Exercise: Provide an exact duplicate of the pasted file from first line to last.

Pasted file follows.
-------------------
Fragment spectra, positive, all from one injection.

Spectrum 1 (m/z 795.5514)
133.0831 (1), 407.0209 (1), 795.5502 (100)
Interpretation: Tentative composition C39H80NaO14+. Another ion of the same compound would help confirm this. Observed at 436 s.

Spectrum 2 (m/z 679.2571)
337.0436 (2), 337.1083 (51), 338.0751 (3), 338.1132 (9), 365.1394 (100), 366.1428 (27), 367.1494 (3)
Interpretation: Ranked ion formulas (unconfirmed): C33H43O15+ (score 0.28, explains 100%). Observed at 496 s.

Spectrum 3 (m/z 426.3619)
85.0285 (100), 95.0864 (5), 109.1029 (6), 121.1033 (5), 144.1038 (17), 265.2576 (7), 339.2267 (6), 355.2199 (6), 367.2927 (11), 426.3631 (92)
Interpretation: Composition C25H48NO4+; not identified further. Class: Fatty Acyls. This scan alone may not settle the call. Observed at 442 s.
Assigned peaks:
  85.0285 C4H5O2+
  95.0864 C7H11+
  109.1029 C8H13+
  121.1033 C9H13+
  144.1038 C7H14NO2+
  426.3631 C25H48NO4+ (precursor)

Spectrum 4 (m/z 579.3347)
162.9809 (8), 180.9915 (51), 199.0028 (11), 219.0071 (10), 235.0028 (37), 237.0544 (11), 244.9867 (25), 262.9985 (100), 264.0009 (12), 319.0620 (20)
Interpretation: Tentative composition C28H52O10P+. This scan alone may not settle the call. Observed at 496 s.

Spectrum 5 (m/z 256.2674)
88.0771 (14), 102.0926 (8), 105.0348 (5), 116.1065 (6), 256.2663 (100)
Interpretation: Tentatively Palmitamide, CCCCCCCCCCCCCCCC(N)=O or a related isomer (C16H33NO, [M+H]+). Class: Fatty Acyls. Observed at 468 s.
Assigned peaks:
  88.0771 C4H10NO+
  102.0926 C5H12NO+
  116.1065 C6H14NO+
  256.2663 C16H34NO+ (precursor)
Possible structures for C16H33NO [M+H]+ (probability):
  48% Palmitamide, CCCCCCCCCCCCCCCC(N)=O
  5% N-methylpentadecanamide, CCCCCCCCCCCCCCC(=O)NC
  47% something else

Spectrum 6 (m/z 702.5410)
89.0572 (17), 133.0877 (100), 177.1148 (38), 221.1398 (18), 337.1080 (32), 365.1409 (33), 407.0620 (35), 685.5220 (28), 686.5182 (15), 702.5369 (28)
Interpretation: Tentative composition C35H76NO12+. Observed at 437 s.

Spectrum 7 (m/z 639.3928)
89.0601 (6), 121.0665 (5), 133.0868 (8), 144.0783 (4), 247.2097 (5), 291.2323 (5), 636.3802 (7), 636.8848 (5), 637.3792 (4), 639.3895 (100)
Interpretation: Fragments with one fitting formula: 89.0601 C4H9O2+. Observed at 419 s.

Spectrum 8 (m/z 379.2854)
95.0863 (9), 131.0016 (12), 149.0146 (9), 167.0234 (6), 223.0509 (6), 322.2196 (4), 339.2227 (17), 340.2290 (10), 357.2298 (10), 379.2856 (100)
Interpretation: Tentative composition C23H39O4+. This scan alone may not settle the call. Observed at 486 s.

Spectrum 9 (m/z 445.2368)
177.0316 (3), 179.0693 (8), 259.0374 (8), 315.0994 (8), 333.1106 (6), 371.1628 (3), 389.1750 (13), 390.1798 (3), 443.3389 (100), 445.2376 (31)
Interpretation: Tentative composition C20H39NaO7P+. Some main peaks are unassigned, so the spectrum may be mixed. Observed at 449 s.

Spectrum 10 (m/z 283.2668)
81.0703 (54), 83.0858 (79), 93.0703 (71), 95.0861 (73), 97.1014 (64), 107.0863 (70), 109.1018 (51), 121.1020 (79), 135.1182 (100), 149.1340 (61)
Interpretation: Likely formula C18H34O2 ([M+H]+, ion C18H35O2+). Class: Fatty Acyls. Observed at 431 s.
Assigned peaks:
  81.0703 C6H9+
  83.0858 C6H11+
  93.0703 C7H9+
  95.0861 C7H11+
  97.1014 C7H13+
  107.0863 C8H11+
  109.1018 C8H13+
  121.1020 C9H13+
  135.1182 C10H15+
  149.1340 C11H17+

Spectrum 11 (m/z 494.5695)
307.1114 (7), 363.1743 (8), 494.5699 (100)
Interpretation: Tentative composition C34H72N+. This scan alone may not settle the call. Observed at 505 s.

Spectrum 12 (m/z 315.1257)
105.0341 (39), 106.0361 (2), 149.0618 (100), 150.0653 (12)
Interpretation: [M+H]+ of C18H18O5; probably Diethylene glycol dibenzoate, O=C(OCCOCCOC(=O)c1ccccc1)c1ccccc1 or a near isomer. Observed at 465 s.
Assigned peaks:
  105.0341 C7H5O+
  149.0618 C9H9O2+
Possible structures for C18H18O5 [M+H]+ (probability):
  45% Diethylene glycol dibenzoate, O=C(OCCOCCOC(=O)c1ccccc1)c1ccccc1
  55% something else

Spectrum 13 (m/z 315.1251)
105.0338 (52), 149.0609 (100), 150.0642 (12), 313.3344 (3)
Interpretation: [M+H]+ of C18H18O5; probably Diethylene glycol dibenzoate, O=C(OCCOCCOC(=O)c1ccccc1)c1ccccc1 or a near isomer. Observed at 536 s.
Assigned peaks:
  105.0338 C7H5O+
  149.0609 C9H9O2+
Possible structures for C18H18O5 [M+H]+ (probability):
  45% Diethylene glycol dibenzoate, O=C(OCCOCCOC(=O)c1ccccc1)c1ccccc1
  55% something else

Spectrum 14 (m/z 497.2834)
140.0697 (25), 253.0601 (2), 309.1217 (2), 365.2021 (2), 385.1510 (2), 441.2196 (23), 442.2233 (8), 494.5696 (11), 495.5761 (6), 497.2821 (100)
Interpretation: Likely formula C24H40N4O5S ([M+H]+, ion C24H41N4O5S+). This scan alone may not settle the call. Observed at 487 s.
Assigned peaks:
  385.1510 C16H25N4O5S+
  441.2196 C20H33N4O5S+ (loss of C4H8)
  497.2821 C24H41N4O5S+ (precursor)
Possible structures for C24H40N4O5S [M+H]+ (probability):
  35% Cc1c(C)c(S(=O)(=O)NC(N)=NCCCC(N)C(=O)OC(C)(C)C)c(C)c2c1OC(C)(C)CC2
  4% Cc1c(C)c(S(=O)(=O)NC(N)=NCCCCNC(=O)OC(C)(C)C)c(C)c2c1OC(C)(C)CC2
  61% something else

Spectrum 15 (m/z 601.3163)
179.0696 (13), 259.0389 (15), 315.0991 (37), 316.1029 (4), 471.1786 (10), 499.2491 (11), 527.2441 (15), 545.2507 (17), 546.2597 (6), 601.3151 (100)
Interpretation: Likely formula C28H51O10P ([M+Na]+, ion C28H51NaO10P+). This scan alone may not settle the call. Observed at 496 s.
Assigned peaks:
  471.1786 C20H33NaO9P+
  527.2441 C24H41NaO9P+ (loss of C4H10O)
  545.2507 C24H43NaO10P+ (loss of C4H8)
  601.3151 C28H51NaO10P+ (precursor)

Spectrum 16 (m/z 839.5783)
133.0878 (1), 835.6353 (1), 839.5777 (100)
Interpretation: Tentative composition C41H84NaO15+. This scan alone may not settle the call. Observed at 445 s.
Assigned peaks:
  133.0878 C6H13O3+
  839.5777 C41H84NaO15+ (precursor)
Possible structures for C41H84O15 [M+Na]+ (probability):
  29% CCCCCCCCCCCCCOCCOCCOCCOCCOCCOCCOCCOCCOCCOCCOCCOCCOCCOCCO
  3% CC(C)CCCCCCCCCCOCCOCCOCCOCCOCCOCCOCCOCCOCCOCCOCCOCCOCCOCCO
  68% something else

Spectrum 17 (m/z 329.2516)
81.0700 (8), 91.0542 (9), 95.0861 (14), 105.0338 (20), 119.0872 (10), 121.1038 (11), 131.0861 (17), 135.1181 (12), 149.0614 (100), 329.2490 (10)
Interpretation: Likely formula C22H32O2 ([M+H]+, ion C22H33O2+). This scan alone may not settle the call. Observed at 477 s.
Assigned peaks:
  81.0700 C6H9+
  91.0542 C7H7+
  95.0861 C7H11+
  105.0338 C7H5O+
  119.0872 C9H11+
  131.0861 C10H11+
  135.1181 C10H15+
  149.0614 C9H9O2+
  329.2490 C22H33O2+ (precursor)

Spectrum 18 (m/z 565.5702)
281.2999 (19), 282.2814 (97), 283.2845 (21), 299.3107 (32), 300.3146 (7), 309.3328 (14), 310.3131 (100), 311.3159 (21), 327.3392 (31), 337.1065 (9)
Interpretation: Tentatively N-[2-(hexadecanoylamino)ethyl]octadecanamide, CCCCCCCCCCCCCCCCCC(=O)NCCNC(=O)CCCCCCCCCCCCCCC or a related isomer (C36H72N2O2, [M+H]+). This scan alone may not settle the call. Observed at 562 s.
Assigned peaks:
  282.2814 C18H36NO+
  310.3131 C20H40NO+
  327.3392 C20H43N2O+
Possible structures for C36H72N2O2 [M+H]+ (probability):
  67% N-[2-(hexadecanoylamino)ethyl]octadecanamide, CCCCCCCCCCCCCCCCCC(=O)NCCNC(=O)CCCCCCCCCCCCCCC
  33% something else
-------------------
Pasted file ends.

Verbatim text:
Fragment spectra, positive, all from one injection.

Spectrum 1 (m/z 795.5514)
133.0831 (1), 407.0209 (1), 795.5502 (100)
Interpretation: Tentative composition C39H80NaO14+. Another ion of the same compound would help confirm this. Observed at 436 s.

Spectrum 2 (m/z 679.2571)
337.0436 (2), 337.1083 (51), 338.0751 (3), 338.1132 (9), 365.1394 (100), 366.1428 (27), 367.1494 (3)
Interpretation: Ranked ion formulas (unconfirmed): C33H43O15+ (score 0.28, explains 100%). Observed at 496 s.

Spectrum 3 (m/z 426.3619)
85.0285 (100), 95.0864 (5), 109.1029 (6), 121.1033 (5), 144.1038 (17), 265.2576 (7), 339.2267 (6), 355.2199 (6), 367.2927 (11), 426.3631 (92)
Interpretation: Composition C25H48NO4+; not identified further. Class: Fatty Acyls. This scan alone may not settle the call. Observed at 442 s.
Assigned peaks:
  85.0285 C4H5O2+
  95.0864 C7H11+
  109.1029 C8H13+
  121.1033 C9H13+
  144.1038 C7H14NO2+
  426.3631 C25H48NO4+ (precursor)

Spectrum 4 (m/z 579.3347)
162.9809 (8), 180.9915 (51), 199.0028 (11), 219.0071 (10), 235.0028 (37), 237.0544 (11), 244.9867 (25), 262.9985 (100), 264.0009 (12), 319.0620 (20)
Interpretation: Tentative composition C28H52O10P+. This scan alone may not settle the call. Observed at 496 s.

Spectrum 5 (m/z 256.2674)
88.0771 (14), 102.0926 (8), 105.0348 (5), 116.1065 (6), 256.2663 (100)
Interpretation: Tentatively Palmitamide, CCCCCCCCCCCCCCCC(N)=O or a related isomer (C16H33NO, [M+H]+). Class: Fatty Acyls. Observed at 468 s.
Assigned peaks:
  88.0771 C4H10NO+
  102.0926 C5H12NO+
  116.1065 C6H14NO+
  256.2663 C16H34NO+ (precursor)
Possible structures for C16H33NO [M+H]+ (probability):
  48% Palmitamide, CCCCCCCCCCCCCCCC(N)=O
  5% N-methylpentadecanamide, CCCCCCCCCCCCCCC(=O)NC
  47% something else

Spectrum 6 (m/z 702.5410)
89.0572 (17), 133.0877 (100), 177.1148 (38), 221.1398 (18), 337.1080 (32), 365.1409 (33), 407.0620 (35), 685.5220 (28), 686.5182 (15), 702.5369 (28)
Interpretation: Tentative composition C35H76NO12+. Observed at 437 s.

Spectrum 7 (m/z 639.3928)
89.0601 (6), 121.0665 (5), 133.0868 (8), 144.0783 (4), 247.2097 (5), 291.2323 (5), 636.3802 (7), 636.8848 (5), 637.3792 (4), 639.3895 (100)
Interpretation: Fragments with one fitting formula: 89.0601 C4H9O2+. Observed at 419 s.

Spectrum 8 (m/z 379.2854)
95.0863 (9), 131.0016 (12), 149.0146 (9), 167.0234 (6), 223.0509 (6), 322.2196 (4), 339.2227 (17), 340.2290 (10), 357.2298 (10), 379.2856 (100)
Interpretation: Tentative composition C23H39O4+. This scan alone may not settle the call. Observed at 486 s.

Spectrum 9 (m/z 445.2368)
177.0316 (3), 179.0693 (8), 259.0374 (8), 315.0994 (8), 333.1106 (6), 371.1628 (3), 389.1750 (13), 390.1798 (3), 443.3389 (100), 445.2376 (31)
Interpretation: Tentative composition C20H39NaO7P+. Some main peaks are unassigned, so the spectrum may be mixed. Observed at 449 s.

Spectrum 10 (m/z 283.2668)
81.0703 (54), 83.0858 (79), 93.0703 (71), 95.0861 (73), 97.1014 (64), 107.0863 (70), 109.1018 (51), 121.1020 (79), 135.1182 (100), 149.1340 (61)
Interpretation: Likely formula C18H34O2 ([M+H]+, ion C18H35O2+). Class: Fatty Acyls. Observed at 431 s.
Assigned peaks:
  81.0703 C6H9+
  83.0858 C6H11+
  93.0703 C7H9+
  95.0861 C7H11+
  97.1014 C7H13+
  107.0863 C8H11+
  109.1018 C8H13+
  121.1020 C9H13+
  135.1182 C10H15+
  149.1340 C11H17+

Spectrum 11 (m/z 494.5695)
307.1114 (7), 363.1743 (8), 494.5699 (100)
Interpretation: Tentative composition C34H72N+. This scan alone may not settle the call. Observed at 505 s.

Spectrum 12 (m/z 315.1257)
105.0341 (39), 106.0361 (2), 149.0618 (100), 150.0653 (12)
Interpretation: [M+H]+ of C18H18O5; probably Diethylene glycol dibenzoate, O=C(OCCOCCOC(=O)c1ccccc1)c1ccccc1 or a near isomer. Observed at 465 s.
Assigned peaks:
  105.0341 C7H5O+
  149.0618 C9H9O2+
Possible structures for C18H18O5 [M+H]+ (probability):
  45% Diethylene glycol dibenzoate, O=C(OCCOCCOC(=O)c1ccccc1)c1ccccc1
  55% something else

Spectrum 13 (m/z 315.1251)
105.0338 (52), 149.0609 (100), 150.0642 (12), 313.3344 (3)
Interpretation: [M+H]+ of C18H18O5; probably Diethylene glycol dibenzoate, O=C(OCCOCCOC(=O)c1ccccc1)c1ccccc1 or a near isomer. Observed at 536 s.
Assigned peaks:
  105.0338 C7H5O+
  149.0609 C9H9O2+
Possible structures for C18H18O5 [M+H]+ (probability):
  45% Diethylene glycol dibenzoate, O=C(OCCOCCOC(=O)c1ccccc1)c1ccccc1
  55% something else

Spectrum 14 (m/z 497.2834)
140.0697 (25), 253.0601 (2), 309.1217 (2), 365.2021 (2), 385.1510 (2), 441.2196 (23), 442.2233 (8), 494.5696 (11), 495.5761 (6), 497.2821 (100)
Interpretation: Likely formula C24H40N4O5S ([M+H]+, ion C24H41N4O5S+). This scan alone may not settle the call. Observed at 487 s.
Assigned peaks:
  385.1510 C16H25N4O5S+
  441.2196 C20H33N4O5S+ (loss of C4H8)
  497.2821 C24H41N4O5S+ (precursor)
Possible structures for C24H40N4O5S [M+H]+ (probability):
  35% Cc1c(C)c(S(=O)(=O)NC(N)=NCCCC(N)C(=O)OC(C)(C)C)c(C)c2c1OC(C)(C)CC2
  4% Cc1c(C)c(S(=O)(=O)NC(N)=NCCCCNC(=O)OC(C)(C)C)c(C)c2c1OC(C)(C)CC2
  61% something else

Spectrum 15 (m/z 601.3163)
179.0696 (13), 259.0389 (15), 315.0991 (37), 316.1029 (4), 471.1786 (10), 499.2491 (11), 527.2441 (15), 545.2507 (17), 546.2597 (6), 601.3151 (100)
Interpretation: Likely formula C28H51O10P ([M+Na]+, ion C28H51NaO10P+). This scan alone may not settle the call. Observed at 496 s.
Assigned peaks:
  471.1786 C20H33NaO9P+
  527.2441 C24H41NaO9P+ (loss of C4H10O)
  545.2507 C24H43NaO10P+ (loss of C4H8)
  601.3151 C28H51NaO10P+ (precursor)

Spectrum 16 (m/z 839.5783)
133.0878 (1), 835.6353 (1), 839.5777 (100)
Interpretation: Tentative composition C41H84NaO15+. This scan alone may not settle the call. Observed at 445 s.
Assigned peaks:
  133.0878 C6H13O3+
  839.5777 C41H84NaO15+ (precursor)
Possible structures for C41H84O15 [M+Na]+ (probability):
  29% CCCCCCCCCCCCCOCCOCCOCCOCCOCCOCCOCCOCCOCCOCCOCCOCCOCCOCCO
  3% CC(C)CCCCCCCCCCOCCOCCOCCOCCOCCOCCOCCOCCOCCOCCOCCOCCOCCOCCO
  68% something else

Spectrum 17 (m/z 329.2516)
81.0700 (8), 91.0542 (9), 95.0861 (14), 105.0338 (20), 119.0872 (10), 121.1038 (11), 131.0861 (17), 135.1181 (12), 149.0614 (100), 329.2490 (10)
Interpretation: Likely formula C22H32O2 ([M+H]+, ion C22H33O2+). This scan alone may not settle the call. Observed at 477 s.
Assigned peaks:
  81.0700 C6H9+
  91.0542 C7H7+
  95.0861 C7H11+
  105.0338 C7H5O+
  119.0872 C9H11+
  131.0861 C10H11+
  135.1181 C10H15+
  149.0614 C9H9O2+
  329.2490 C22H33O2+ (precursor)

Spectrum 18 (m/z 565.5702)
281.2999 (19), 282.2814 (97), 283.2845 (21), 299.3107 (32), 300.3146 (7), 309.3328 (14), 310.3131 (100), 311.3159 (21), 327.3392 (31), 337.1065 (9)
Interpretation: Tentatively N-[2-(hexadecanoylamino)ethyl]octadecanamide, CCCCCCCCCCCCCCCCCC(=O)NCCNC(=O)CCCCCCCCCCCCCCC or a related isomer (C36H72N2O2, [M+H]+). This scan alone may not settle the call. Observed at 562 s.
Assigned peaks:
  282.2814 C18H36NO+
  310.3131 C20H40NO+
  327.3392 C20H43N2O+
Possible structures for C36H72N2O2 [M+H]+ (probability):
  67% N-[2-(hexadecanoylamino)ethyl]octadecanamide, CCCCCCCCCCCCCCCCCC(=O)NCCNC(=O)CCCCCCCCCCCCCCC
  33% something else